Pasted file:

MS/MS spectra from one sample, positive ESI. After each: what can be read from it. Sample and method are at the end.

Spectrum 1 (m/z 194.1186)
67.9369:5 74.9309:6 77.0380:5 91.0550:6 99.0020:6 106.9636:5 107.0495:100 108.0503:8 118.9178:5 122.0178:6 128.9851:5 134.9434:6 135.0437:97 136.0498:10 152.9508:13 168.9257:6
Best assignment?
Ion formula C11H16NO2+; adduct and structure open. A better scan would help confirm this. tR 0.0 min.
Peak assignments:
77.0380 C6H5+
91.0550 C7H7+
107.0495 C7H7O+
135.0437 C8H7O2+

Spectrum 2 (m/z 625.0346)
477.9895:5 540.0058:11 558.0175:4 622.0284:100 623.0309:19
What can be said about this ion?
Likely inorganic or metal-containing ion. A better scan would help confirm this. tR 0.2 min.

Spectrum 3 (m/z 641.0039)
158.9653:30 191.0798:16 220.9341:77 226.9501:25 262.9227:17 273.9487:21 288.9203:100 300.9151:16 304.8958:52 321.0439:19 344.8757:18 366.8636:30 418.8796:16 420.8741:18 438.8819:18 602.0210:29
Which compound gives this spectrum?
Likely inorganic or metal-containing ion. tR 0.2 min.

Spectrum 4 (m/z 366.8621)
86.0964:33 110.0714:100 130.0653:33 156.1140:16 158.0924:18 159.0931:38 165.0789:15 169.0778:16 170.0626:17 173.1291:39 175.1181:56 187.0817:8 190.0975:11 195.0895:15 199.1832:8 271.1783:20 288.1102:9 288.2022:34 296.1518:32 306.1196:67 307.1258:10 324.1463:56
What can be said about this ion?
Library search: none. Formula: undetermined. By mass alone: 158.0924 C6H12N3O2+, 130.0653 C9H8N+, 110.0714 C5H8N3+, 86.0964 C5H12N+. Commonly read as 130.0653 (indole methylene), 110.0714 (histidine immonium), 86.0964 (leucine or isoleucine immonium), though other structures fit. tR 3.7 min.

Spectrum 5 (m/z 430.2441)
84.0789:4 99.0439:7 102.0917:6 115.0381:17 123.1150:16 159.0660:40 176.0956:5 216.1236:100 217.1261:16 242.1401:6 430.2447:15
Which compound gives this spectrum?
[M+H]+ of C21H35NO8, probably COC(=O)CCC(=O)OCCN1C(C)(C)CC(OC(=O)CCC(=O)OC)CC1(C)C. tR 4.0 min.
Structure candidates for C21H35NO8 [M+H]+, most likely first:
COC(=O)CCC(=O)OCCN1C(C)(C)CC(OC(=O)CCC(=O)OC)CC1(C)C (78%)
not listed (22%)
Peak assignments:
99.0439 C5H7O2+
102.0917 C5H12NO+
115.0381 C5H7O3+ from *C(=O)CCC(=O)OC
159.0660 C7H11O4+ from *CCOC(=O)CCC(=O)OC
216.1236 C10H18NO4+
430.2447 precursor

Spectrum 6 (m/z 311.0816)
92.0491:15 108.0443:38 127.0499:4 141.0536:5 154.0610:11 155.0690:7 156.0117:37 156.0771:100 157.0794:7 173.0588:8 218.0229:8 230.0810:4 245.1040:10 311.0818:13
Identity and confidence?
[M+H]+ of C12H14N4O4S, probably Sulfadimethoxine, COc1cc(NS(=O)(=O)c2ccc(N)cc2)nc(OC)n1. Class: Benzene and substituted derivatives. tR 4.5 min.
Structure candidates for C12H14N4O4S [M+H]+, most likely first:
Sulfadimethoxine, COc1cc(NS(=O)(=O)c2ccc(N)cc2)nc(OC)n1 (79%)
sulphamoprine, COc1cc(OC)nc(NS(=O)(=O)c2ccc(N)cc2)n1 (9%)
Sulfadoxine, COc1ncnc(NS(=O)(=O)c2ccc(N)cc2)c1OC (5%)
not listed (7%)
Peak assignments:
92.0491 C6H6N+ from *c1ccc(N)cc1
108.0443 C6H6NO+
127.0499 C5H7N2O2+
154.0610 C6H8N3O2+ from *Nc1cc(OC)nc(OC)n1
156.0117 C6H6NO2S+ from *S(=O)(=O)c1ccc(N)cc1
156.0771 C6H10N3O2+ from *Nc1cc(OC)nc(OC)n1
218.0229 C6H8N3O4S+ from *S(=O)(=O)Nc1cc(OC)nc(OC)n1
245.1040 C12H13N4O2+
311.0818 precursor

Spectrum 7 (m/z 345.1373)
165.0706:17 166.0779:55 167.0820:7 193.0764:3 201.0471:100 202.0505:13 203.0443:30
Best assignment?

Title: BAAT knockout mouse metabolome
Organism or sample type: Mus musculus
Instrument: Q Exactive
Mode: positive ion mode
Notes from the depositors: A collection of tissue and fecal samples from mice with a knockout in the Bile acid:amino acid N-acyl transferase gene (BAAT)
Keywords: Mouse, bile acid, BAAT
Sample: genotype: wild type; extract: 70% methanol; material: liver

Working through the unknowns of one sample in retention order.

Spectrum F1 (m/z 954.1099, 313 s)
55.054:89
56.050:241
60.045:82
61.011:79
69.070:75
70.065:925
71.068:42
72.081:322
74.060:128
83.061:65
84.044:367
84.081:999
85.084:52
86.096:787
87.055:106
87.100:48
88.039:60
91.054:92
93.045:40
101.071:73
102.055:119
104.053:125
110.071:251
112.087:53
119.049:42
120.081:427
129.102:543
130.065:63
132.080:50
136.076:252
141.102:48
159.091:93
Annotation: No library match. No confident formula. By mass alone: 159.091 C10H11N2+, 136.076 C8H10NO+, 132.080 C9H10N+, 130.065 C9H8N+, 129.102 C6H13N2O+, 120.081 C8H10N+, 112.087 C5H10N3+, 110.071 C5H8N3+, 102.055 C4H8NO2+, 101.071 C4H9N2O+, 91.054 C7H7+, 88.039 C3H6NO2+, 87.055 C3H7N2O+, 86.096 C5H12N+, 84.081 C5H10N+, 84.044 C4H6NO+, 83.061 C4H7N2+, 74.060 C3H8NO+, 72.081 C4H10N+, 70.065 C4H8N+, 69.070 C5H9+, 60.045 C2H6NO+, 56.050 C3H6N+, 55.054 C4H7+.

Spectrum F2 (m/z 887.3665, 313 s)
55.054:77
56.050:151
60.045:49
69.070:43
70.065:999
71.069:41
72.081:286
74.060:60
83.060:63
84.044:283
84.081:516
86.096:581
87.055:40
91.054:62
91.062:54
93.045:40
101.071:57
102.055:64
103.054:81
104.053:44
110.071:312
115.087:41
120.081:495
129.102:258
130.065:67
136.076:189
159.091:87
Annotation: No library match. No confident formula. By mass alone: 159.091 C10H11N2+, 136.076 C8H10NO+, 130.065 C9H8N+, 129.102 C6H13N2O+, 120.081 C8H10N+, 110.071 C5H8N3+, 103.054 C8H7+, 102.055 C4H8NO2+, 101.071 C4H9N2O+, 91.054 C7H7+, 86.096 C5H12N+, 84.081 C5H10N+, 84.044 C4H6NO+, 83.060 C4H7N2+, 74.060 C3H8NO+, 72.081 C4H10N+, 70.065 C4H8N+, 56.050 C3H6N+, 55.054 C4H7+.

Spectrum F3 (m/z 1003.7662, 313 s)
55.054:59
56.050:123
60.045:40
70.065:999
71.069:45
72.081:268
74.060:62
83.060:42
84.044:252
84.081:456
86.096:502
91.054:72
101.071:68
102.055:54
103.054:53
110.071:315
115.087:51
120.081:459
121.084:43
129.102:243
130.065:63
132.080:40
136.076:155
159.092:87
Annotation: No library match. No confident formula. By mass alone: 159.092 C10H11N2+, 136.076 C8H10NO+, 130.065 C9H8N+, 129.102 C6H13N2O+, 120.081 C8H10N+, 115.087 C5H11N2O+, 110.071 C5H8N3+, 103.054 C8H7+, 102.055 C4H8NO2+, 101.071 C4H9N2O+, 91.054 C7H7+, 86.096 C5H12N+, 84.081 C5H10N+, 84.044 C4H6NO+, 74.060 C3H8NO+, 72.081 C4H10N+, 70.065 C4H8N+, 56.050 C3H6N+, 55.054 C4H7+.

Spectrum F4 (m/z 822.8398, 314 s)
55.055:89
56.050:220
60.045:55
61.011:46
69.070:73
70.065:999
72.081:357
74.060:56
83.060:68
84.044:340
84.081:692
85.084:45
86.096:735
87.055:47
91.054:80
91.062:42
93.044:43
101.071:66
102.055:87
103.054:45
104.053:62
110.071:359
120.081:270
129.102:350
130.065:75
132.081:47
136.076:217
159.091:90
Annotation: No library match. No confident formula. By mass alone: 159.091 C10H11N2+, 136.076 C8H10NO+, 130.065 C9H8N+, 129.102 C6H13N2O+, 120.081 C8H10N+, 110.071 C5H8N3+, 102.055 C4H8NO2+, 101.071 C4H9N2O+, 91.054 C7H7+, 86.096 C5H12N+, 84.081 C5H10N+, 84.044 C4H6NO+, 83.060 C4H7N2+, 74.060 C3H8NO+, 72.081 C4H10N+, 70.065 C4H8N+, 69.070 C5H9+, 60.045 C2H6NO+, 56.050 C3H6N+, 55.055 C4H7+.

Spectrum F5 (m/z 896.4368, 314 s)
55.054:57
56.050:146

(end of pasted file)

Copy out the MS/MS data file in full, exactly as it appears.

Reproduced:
MS/MS spectra from one sample, positive ESI. After each: what can be read from it. Sample and method are at the end.

Spectrum 1 (m/z 194.1186)
67.9369:5 74.9309:6 77.0380:5 91.0550:6 99.0020:6 106.9636:5 107.0495:100 108.0503:8 118.9178:5 122.0178:6 128.9851:5 134.9434:6 135.0437:97 136.0498:10 152.9508:13 168.9257:6
Best assignment?
Ion formula C11H16NO2+; adduct and structure open. A better scan would help confirm this. tR 0.0 min.
Peak assignments:
77.0380 C6H5+
91.0550 C7H7+
107.0495 C7H7O+
135.0437 C8H7O2+

Spectrum 2 (m/z 625.0346)
477.9895:5 540.0058:11 558.0175:4 622.0284:100 623.0309:19
What can be said about this ion?
Likely inorganic or metal-containing ion. A better scan would help confirm this. tR 0.2 min.

Spectrum 3 (m/z 641.0039)
158.9653:30 191.0798:16 220.9341:77 226.9501:25 262.9227:17 273.9487:21 288.9203:100 300.9151:16 304.8958:52 321.0439:19 344.8757:18 366.8636:30 418.8796:16 420.8741:18 438.8819:18 602.0210:29
Which compound gives this spectrum?
Likely inorganic or metal-containing ion. tR 0.2 min.

Spectrum 4 (m/z 366.8621)
86.0964:33 110.0714:100 130.0653:33 156.1140:16 158.0924:18 159.0931:38 165.0789:15 169.0778:16 170.0626:17 173.1291:39 175.1181:56 187.0817:8 190.0975:11 195.0895:15 199.1832:8 271.1783:20 288.1102:9 288.2022:34 296.1518:32 306.1196:67 307.1258:10 324.1463:56
What can be said about this ion?
Library search: none. Formula: undetermined. By mass alone: 158.0924 C6H12N3O2+, 130.0653 C9H8N+, 110.0714 C5H8N3+, 86.0964 C5H12N+. Commonly read as 130.0653 (indole methylene), 110.0714 (histidine immonium), 86.0964 (leucine or isoleucine immonium), though other structures fit. tR 3.7 min.

Spectrum 5 (m/z 430.2441)
84.0789:4 99.0439:7 102.0917:6 115.0381:17 123.1150:16 159.0660:40 176.0956:5 216.1236:100 217.1261:16 242.1401:6 430.2447:15
Which compound gives this spectrum?
[M+H]+ of C21H35NO8, probably COC(=O)CCC(=O)OCCN1C(C)(C)CC(OC(=O)CCC(=O)OC)CC1(C)C. tR 4.0 min.
Structure candidates for C21H35NO8 [M+H]+, most likely first:
COC(=O)CCC(=O)OCCN1C(C)(C)CC(OC(=O)CCC(=O)OC)CC1(C)C (78%)
not listed (22%)
Peak assignments:
99.0439 C5H7O2+
102.0917 C5H12NO+
115.0381 C5H7O3+ from *C(=O)CCC(=O)OC
159.0660 C7H11O4+ from *CCOC(=O)CCC(=O)OC
216.1236 C10H18NO4+
430.2447 precursor

Spectrum 6 (m/z 311.0816)
92.0491:15 108.0443:38 127.0499:4 141.0536:5 154.0610:11 155.0690:7 156.0117:37 156.0771:100 157.0794:7 173.0588:8 218.0229:8 230.0810:4 245.1040:10 311.0818:13
Identity and confidence?
[M+H]+ of C12H14N4O4S, probably Sulfadimethoxine, COc1cc(NS(=O)(=O)c2ccc(N)cc2)nc(OC)n1. Class: Benzene and substituted derivatives. tR 4.5 min.
Structure candidates for C12H14N4O4S [M+H]+, most likely first:
Sulfadimethoxine, COc1cc(NS(=O)(=O)c2ccc(N)cc2)nc(OC)n1 (79%)
sulphamoprine, COc1cc(OC)nc(NS(=O)(=O)c2ccc(N)cc2)n1 (9%)
Sulfadoxine, COc1ncnc(NS(=O)(=O)c2ccc(N)cc2)c1OC (5%)
not listed (7%)
Peak assignments:
92.0491 C6H6N+ from *c1ccc(N)cc1
108.0443 C6H6NO+
127.0499 C5H7N2O2+
154.0610 C6H8N3O2+ from *Nc1cc(OC)nc(OC)n1
156.0117 C6H6NO2S+ from *S(=O)(=O)c1ccc(N)cc1
156.0771 C6H10N3O2+ from *Nc1cc(OC)nc(OC)n1
218.0229 C6H8N3O4S+ from *S(=O)(=O)Nc1cc(OC)nc(OC)n1
245.1040 C12H13N4O2+
311.0818 precursor

Spectrum 7 (m/z 345.1373)
165.0706:17 166.0779:55 167.0820:7 193.0764:3 201.0471:100 202.0505:13 203.0443:30
Best assignment?

Title: BAAT knockout mouse metabolome
Organism or sample type: Mus musculus
Instrument: Q Exactive
Mode: positive ion mode
Notes from the depositors: A collection of tissue and fecal samples from mice with a knockout in the Bile acid:amino acid N-acyl transferase gene (BAAT)
Keywords: Mouse, bile acid, BAAT
Sample: genotype: wild type; extract: 70% methanol; material: liver

Working through the unknowns of one sample in retention order.

Spectrum F1 (m/z 954.1099, 313 s)
55.054:89
56.050:241
60.045:82
61.011:79
69.070:75
70.065:925
71.068:42
72.081:322
74.060:128
83.061:65
84.044:367
84.081:999
85.084:52
86.096:787
87.055:106
87.100:48
88.039:60
91.054:92
93.045:40
101.071:73
102.055:119
104.053:125
110.071:251
112.087:53
119.049:42
120.081:427
129.102:543
130.065:63
132.080:50
136.076:252
141.102:48
159.091:93
Annotation: No library match. No confident formula. By mass alone: 159.091 C10H11N2+, 136.076 C8H10NO+, 132.080 C9H10N+, 130.065 C9H8N+, 129.102 C6H13N2O+, 120.081 C8H10N+, 112.087 C5H10N3+, 110.071 C5H8N3+, 102.055 C4H8NO2+, 101.071 C4H9N2O+, 91.054 C7H7+, 88.039 C3H6NO2+, 87.055 C3H7N2O+, 86.096 C5H12N+, 84.081 C5H10N+, 84.044 C4H6NO+, 83.061 C4H7N2+, 74.060 C3H8NO+, 72.081 C4H10N+, 70.065 C4H8N+, 69.070 C5H9+, 60.045 C2H6NO+, 56.050 C3H6N+, 55.054 C4H7+.

Spectrum F2 (m/z 887.3665, 313 s)
55.054:77
56.050:151
60.045:49
69.070:43
70.065:999
71.069:41
72.081:286
74.060:60
83.060:63
84.044:283
84.081:516
86.096:581
87.055:40
91.054:62
91.062:54
93.045:40
101.071:57
102.055:64
103.054:81
104.053:44
110.071:312
115.087:41
120.081:495
129.102:258
130.065:67
136.076:189
159.091:87
Annotation: No library match. No confident formula. By mass alone: 159.091 C10H11N2+, 136.076 C8H10NO+, 130.065 C9H8N+, 129.102 C6H13N2O+, 120.081 C8H10N+, 110.071 C5H8N3+, 103.054 C8H7+, 102.055 C4H8NO2+, 101.071 C4H9N2O+, 91.054 C7H7+, 86.096 C5H12N+, 84.081 C5H10N+, 84.044 C4H6NO+, 83.060 C4H7N2+, 74.060 C3H8NO+, 72.081 C4H10N+, 70.065 C4H8N+, 56.050 C3H6N+, 55.054 C4H7+.

Spectrum F3 (m/z 1003.7662, 313 s)
55.054:59
56.050:123
60.045:40
70.065:999
71.069:45
72.081:268
74.060:62
83.060:42
84.044:252
84.081:456
86.096:502
91.054:72
101.071:68
102.055:54
103.054:53
110.071:315
115.087:51
120.081:459
121.084:43
129.102:243
130.065:63
132.080:40
136.076:155
159.092:87
Annotation: No library match. No confident formula. By mass alone: 159.092 C10H11N2+, 136.076 C8H10NO+, 130.065 C9H8N+, 129.102 C6H13N2O+, 120.081 C8H10N+, 115.087 C5H11N2O+, 110.071 C5H8N3+, 103.054 C8H7+, 102.055 C4H8NO2+, 101.071 C4H9N2O+, 91.054 C7H7+, 86.096 C5H12N+, 84.081 C5H10N+, 84.044 C4H6NO+, 74.060 C3H8NO+, 72.081 C4H10N+, 70.065 C4H8N+, 56.050 C3H6N+, 55.054 C4H7+.

Spectrum F4 (m/z 822.8398, 314 s)
55.055:89
56.050:220
60.045:55
61.011:46
69.070:73
70.065:999
72.081:357
74.060:56
83.060:68
84.044:340
84.081:692
85.084:45
86.096:735
87.055:47
91.054:80
91.062:42
93.044:43
101.071:66
102.055:87
103.054:45
104.053:62
110.071:359
120.081:270
129.102:350
130.065:75
132.081:47
136.076:217
159.091:90
Annotation: No library match. No confident formula. By mass alone: 159.091 C10H11N2+, 136.076 C8H10NO+, 130.065 C9H8N+, 129.102 C6H13N2O+, 120.081 C8H10N+, 110.071 C5H8N3+, 102.055 C4H8NO2+, 101.071 C4H9N2O+, 91.054 C7H7+, 86.096 C5H12N+, 84.081 C5H10N+, 84.044 C4H6NO+, 83.060 C4H7N2+, 74.060 C3H8NO+, 72.081 C4H10N+, 70.065 C4H8N+, 69.070 C5H9+, 60.045 C2H6NO+, 56.050 C3H6N+, 55.055 C4H7+.

Spectrum F5 (m/z 896.4368, 314 s)
55.054:57
56.050:146